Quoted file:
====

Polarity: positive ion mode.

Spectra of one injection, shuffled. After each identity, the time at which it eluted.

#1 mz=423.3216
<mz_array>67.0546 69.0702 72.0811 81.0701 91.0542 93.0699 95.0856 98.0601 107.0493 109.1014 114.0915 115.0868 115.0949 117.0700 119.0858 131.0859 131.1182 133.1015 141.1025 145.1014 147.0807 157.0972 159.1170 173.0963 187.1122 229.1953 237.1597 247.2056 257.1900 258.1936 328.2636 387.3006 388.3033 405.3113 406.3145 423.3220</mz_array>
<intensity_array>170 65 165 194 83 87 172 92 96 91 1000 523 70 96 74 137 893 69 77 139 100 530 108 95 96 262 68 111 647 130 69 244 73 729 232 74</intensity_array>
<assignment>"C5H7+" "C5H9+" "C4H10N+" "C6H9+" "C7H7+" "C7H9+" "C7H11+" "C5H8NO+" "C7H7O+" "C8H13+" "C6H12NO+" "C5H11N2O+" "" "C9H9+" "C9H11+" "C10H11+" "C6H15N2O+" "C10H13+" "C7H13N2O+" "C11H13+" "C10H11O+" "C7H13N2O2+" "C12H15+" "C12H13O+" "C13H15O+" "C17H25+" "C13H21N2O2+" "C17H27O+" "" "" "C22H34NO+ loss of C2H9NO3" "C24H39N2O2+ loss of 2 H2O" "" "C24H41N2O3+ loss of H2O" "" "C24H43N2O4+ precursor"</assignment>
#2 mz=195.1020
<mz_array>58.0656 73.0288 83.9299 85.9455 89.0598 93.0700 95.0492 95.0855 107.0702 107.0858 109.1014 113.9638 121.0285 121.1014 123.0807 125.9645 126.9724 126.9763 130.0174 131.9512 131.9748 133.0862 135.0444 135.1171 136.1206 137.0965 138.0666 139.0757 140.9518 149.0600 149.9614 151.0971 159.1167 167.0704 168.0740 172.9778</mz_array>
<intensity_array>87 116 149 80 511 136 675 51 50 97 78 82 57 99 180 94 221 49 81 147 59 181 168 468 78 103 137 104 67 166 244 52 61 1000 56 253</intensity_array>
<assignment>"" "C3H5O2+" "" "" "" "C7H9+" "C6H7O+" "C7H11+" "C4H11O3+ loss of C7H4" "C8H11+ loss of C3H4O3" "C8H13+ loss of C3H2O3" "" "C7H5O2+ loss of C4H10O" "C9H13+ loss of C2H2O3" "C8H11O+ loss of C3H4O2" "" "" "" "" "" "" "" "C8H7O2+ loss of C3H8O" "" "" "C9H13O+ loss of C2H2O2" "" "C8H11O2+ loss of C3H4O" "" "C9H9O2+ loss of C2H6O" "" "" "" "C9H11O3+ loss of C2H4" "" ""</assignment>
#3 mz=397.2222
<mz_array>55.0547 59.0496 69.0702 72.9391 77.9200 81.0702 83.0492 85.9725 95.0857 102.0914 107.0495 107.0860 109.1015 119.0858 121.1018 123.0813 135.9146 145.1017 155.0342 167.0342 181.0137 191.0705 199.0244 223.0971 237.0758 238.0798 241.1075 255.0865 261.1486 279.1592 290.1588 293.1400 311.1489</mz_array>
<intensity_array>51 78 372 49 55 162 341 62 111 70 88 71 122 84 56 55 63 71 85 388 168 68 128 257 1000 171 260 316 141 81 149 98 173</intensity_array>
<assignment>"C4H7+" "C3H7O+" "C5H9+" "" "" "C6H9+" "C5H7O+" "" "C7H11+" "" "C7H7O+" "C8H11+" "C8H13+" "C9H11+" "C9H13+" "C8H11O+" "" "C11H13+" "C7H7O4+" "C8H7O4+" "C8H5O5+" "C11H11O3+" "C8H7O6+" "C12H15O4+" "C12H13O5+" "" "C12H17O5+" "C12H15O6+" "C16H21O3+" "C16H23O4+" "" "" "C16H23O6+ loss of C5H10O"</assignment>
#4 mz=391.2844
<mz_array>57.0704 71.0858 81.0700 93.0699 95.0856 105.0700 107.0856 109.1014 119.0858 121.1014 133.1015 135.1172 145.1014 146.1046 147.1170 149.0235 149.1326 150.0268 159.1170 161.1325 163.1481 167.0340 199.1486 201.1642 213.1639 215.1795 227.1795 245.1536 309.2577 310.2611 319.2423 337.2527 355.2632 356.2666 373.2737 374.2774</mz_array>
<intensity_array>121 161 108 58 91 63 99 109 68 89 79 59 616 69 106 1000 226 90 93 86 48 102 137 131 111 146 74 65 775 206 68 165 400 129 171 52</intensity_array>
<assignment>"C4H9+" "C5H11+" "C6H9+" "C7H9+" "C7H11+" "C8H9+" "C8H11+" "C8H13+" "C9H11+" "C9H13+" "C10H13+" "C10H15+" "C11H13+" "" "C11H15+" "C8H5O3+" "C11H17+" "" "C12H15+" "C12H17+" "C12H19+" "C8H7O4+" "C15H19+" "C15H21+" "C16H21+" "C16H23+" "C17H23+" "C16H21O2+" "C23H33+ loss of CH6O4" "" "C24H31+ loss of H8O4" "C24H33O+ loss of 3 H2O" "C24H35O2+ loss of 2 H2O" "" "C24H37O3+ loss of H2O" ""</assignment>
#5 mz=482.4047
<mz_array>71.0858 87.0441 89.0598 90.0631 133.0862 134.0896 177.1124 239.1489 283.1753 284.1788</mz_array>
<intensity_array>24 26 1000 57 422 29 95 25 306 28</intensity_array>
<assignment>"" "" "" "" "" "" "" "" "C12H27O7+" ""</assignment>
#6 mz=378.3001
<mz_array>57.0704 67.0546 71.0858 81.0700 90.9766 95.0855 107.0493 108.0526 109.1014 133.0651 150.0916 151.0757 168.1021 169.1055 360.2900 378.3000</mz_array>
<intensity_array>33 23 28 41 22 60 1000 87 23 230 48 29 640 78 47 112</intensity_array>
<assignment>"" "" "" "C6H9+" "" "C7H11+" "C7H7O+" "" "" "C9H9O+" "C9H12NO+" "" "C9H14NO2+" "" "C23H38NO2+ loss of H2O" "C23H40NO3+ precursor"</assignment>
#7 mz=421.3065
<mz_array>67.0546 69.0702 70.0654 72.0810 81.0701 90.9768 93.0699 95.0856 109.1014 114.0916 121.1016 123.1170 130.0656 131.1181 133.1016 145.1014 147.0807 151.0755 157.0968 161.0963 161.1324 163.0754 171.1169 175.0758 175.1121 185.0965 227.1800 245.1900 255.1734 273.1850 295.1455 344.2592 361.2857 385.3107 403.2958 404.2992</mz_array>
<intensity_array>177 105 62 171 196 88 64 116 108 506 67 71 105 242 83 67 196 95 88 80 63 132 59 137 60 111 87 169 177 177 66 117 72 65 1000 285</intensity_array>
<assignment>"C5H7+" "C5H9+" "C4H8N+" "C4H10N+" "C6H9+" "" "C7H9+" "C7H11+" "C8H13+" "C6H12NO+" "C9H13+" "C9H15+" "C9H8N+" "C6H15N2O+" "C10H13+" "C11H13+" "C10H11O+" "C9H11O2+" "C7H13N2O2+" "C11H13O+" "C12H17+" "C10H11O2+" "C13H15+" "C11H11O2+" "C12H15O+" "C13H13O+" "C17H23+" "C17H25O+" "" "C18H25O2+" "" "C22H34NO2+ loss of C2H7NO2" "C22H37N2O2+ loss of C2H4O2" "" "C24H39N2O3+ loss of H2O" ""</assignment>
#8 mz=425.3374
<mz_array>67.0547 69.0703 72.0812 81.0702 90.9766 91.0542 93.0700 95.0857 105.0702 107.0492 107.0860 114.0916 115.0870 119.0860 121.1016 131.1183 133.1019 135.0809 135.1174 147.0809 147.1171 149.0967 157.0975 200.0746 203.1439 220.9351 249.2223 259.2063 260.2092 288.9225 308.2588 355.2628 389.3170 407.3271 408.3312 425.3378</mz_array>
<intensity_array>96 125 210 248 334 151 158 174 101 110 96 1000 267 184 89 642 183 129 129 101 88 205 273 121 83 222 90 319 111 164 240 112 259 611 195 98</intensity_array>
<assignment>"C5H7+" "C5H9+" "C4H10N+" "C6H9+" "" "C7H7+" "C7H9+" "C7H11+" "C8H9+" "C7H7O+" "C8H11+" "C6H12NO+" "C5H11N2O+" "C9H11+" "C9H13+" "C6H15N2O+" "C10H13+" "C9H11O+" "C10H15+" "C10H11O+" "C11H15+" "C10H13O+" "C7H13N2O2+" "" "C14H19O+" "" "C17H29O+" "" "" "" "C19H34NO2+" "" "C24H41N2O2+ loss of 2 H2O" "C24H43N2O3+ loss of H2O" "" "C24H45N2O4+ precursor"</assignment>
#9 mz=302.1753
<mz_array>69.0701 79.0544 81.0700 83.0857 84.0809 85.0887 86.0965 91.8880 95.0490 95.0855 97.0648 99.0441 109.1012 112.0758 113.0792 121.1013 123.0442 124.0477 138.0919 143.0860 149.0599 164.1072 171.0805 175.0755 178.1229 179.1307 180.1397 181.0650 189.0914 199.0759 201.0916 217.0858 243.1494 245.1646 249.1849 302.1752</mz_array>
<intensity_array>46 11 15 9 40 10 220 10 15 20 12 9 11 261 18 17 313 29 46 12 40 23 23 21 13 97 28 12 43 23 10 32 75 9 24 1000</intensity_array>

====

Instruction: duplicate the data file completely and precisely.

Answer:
Polarity: positive ion mode.

Spectra of one injection, shuffled. After each identity, the time at which it eluted.

#1 mz=423.3216
<mz_array>67.0546 69.0702 72.0811 81.0701 91.0542 93.0699 95.0856 98.0601 107.0493 109.1014 114.0915 115.0868 115.0949 117.0700 119.0858 131.0859 131.1182 133.1015 141.1025 145.1014 147.0807 157.0972 159.1170 173.0963 187.1122 229.1953 237.1597 247.2056 257.1900 258.1936 328.2636 387.3006 388.3033 405.3113 406.3145 423.3220</mz_array>
<intensity_array>170 65 165 194 83 87 172 92 96 91 1000 523 70 96 74 137 893 69 77 139 100 530 108 95 96 262 68 111 647 130 69 244 73 729 232 74</intensity_array>
<assignment>"C5H7+" "C5H9+" "C4H10N+" "C6H9+" "C7H7+" "C7H9+" "C7H11+" "C5H8NO+" "C7H7O+" "C8H13+" "C6H12NO+" "C5H11N2O+" "" "C9H9+" "C9H11+" "C10H11+" "C6H15N2O+" "C10H13+" "C7H13N2O+" "C11H13+" "C10H11O+" "C7H13N2O2+" "C12H15+" "C12H13O+" "C13H15O+" "C17H25+" "C13H21N2O2+" "C17H27O+" "" "" "C22H34NO+ loss of C2H9NO3" "C24H39N2O2+ loss of 2 H2O" "" "C24H41N2O3+ loss of H2O" "" "C24H43N2O4+ precursor"</assignment>
#2 mz=195.1020
<mz_array>58.0656 73.0288 83.9299 85.9455 89.0598 93.0700 95.0492 95.0855 107.0702 107.0858 109.1014 113.9638 121.0285 121.1014 123.0807 125.9645 126.9724 126.9763 130.0174 131.9512 131.9748 133.0862 135.0444 135.1171 136.1206 137.0965 138.0666 139.0757 140.9518 149.0600 149.9614 151.0971 159.1167 167.0704 168.0740 172.9778</mz_array>
<intensity_array>87 116 149 80 511 136 675 51 50 97 78 82 57 99 180 94 221 49 81 147 59 181 168 468 78 103 137 104 67 166 244 52 61 1000 56 253</intensity_array>
<assignment>"" "C3H5O2+" "" "" "" "C7H9+" "C6H7O+" "C7H11+" "C4H11O3+ loss of C7H4" "C8H11+ loss of C3H4O3" "C8H13+ loss of C3H2O3" "" "C7H5O2+ loss of C4H10O" "C9H13+ loss of C2H2O3" "C8H11O+ loss of C3H4O2" "" "" "" "" "" "" "" "C8H7O2+ loss of C3H8O" "" "" "C9H13O+ loss of C2H2O2" "" "C8H11O2+ loss of C3H4O" "" "C9H9O2+ loss of C2H6O" "" "" "" "C9H11O3+ loss of C2H4" "" ""</assignment>
#3 mz=397.2222
<mz_array>55.0547 59.0496 69.0702 72.9391 77.9200 81.0702 83.0492 85.9725 95.0857 102.0914 107.0495 107.0860 109.1015 119.0858 121.1018 123.0813 135.9146 145.1017 155.0342 167.0342 181.0137 191.0705 199.0244 223.0971 237.0758 238.0798 241.1075 255.0865 261.1486 279.1592 290.1588 293.1400 311.1489</mz_array>
<intensity_array>51 78 372 49 55 162 341 62 111 70 88 71 122 84 56 55 63 71 85 388 168 68 128 257 1000 171 260 316 141 81 149 98 173</intensity_array>
<assignment>"C4H7+" "C3H7O+" "C5H9+" "" "" "C6H9+" "C5H7O+" "" "C7H11+" "" "C7H7O+" "C8H11+" "C8H13+" "C9H11+" "C9H13+" "C8H11O+" "" "C11H13+" "C7H7O4+" "C8H7O4+" "C8H5O5+" "C11H11O3+" "C8H7O6+" "C12H15O4+" "C12H13O5+" "" "C12H17O5+" "C12H15O6+" "C16H21O3+" "C16H23O4+" "" "" "C16H23O6+ loss of C5H10O"</assignment>
#4 mz=391.2844
<mz_array>57.0704 71.0858 81.0700 93.0699 95.0856 105.0700 107.0856 109.1014 119.0858 121.1014 133.1015 135.1172 145.1014 146.1046 147.1170 149.0235 149.1326 150.0268 159.1170 161.1325 163.1481 167.0340 199.1486 201.1642 213.1639 215.1795 227.1795 245.1536 309.2577 310.2611 319.2423 337.2527 355.2632 356.2666 373.2737 374.2774</mz_array>
<intensity_array>121 161 108 58 91 63 99 109 68 89 79 59 616 69 106 1000 226 90 93 86 48 102 137 131 111 146 74 65 775 206 68 165 400 129 171 52</intensity_array>
<assignment>"C4H9+" "C5H11+" "C6H9+" "C7H9+" "C7H11+" "C8H9+" "C8H11+" "C8H13+" "C9H11+" "C9H13+" "C10H13+" "C10H15+" "C11H13+" "" "C11H15+" "C8H5O3+" "C11H17+" "" "C12H15+" "C12H17+" "C12H19+" "C8H7O4+" "C15H19+" "C15H21+" "C16H21+" "C16H23+" "C17H23+" "C16H21O2+" "C23H33+ loss of CH6O4" "" "C24H31+ loss of H8O4" "C24H33O+ loss of 3 H2O" "C24H35O2+ loss of 2 H2O" "" "C24H37O3+ loss of H2O" ""</assignment>
#5 mz=482.4047
<mz_array>71.0858 87.0441 89.0598 90.0631 133.0862 134.0896 177.1124 239.1489 283.1753 284.1788</mz_array>
<intensity_array>24 26 1000 57 422 29 95 25 306 28</intensity_array>
<assignment>"" "" "" "" "" "" "" "" "C12H27O7+" ""</assignment>
#6 mz=378.3001
<mz_array>57.0704 67.0546 71.0858 81.0700 90.9766 95.0855 107.0493 108.0526 109.1014 133.0651 150.0916 151.0757 168.1021 169.1055 360.2900 378.3000</mz_array>
<intensity_array>33 23 28 41 22 60 1000 87 23 230 48 29 640 78 47 112</intensity_array>
<assignment>"" "" "" "C6H9+" "" "C7H11+" "C7H7O+" "" "" "C9H9O+" "C9H12NO+" "" "C9H14NO2+" "" "C23H38NO2+ loss of H2O" "C23H40NO3+ precursor"</assignment>
#7 mz=421.3065
<mz_array>67.0546 69.0702 70.0654 72.0810 81.0701 90.9768 93.0699 95.0856 109.1014 114.0916 121.1016 123.1170 130.0656 131.1181 133.1016 145.1014 147.0807 151.0755 157.0968 161.0963 161.1324 163.0754 171.1169 175.0758 175.1121 185.0965 227.1800 245.1900 255.1734 273.1850 295.1455 344.2592 361.2857 385.3107 403.2958 404.2992</mz_array>
<intensity_array>177 105 62 171 196 88 64 116 108 506 67 71 105 242 83 67 196 95 88 80 63 132 59 137 60 111 87 169 177 177 66 117 72 65 1000 285</intensity_array>
<assignment>"C5H7+" "C5H9+" "C4H8N+" "C4H10N+" "C6H9+" "" "C7H9+" "C7H11+" "C8H13+" "C6H12NO+" "C9H13+" "C9H15+" "C9H8N+" "C6H15N2O+" "C10H13+" "C11H13+" "C10H11O+" "C9H11O2+" "C7H13N2O2+" "C11H13O+" "C12H17+" "C10H11O2+" "C13H15+" "C11H11O2+" "C12H15O+" "C13H13O+" "C17H23+" "C17H25O+" "" "C18H25O2+" "" "C22H34NO2+ loss of C2H7NO2" "C22H37N2O2+ loss of C2H4O2" "" "C24H39N2O3+ loss of H2O" ""</assignment>
#8 mz=425.3374
<mz_array>67.0547 69.0703 72.0812 81.0702 90.9766 91.0542 93.0700 95.0857 105.0702 107.0492 107.0860 114.0916 115.0870 119.0860 121.1016 131.1183 133.1019 135.0809 135.1174 147.0809 147.1171 149.0967 157.0975 200.0746 203.1439 220.9351 249.2223 259.2063 260.2092 288.9225 308.2588 355.2628 389.3170 407.3271 408.3312 425.3378</mz_array>
<intensity_array>96 125 210 248 334 151 158 174 101 110 96 1000 267 184 89 642 183 129 129 101 88 205 273 121 83 222 90 319 111 164 240 112 259 611 195 98</intensity_array>
<assignment>"C5H7+" "C5H9+" "C4H10N+" "C6H9+" "" "C7H7+" "C7H9+" "C7H11+" "C8H9+" "C7H7O+" "C8H11+" "C6H12NO+" "C5H11N2O+" "C9H11+" "C9H13+" "C6H15N2O+" "C10H13+" "C9H11O+" "C10H15+" "C10H11O+" "C11H15+" "C10H13O+" "C7H13N2O2+" "" "C14H19O+" "" "C17H29O+" "" "" "" "C19H34NO2+" "" "C24H41N2O2+ loss of 2 H2O" "C24H43N2O3+ loss of H2O" "" "C24H45N2O4+ precursor"</assignment>
#9 mz=302.1753
<mz_array>69.0701 79.0544 81.0700 83.0857 84.0809 85.0887 86.0965 91.8880 95.0490 95.0855 97.0648 99.0441 109.1012 112.0758 113.0792 121.1013 123.0442 124.0477 138.0919 143.0860 149.0599 164.1072 171.0805 175.0755 178.1229 179.1307 180.1397 181.0650 189.0914 199.0759 201.0916 217.0858 243.1494 245.1646 249.1849 302.1752</mz_array>
<intensity_array>46 11 15 9 40 10 220 10 15 20 12 9 11 261 18 17 313 29 46 12 40 23 23 21 13 97 28 12 43 23 10 32 75 9 24 1000</intensity_array>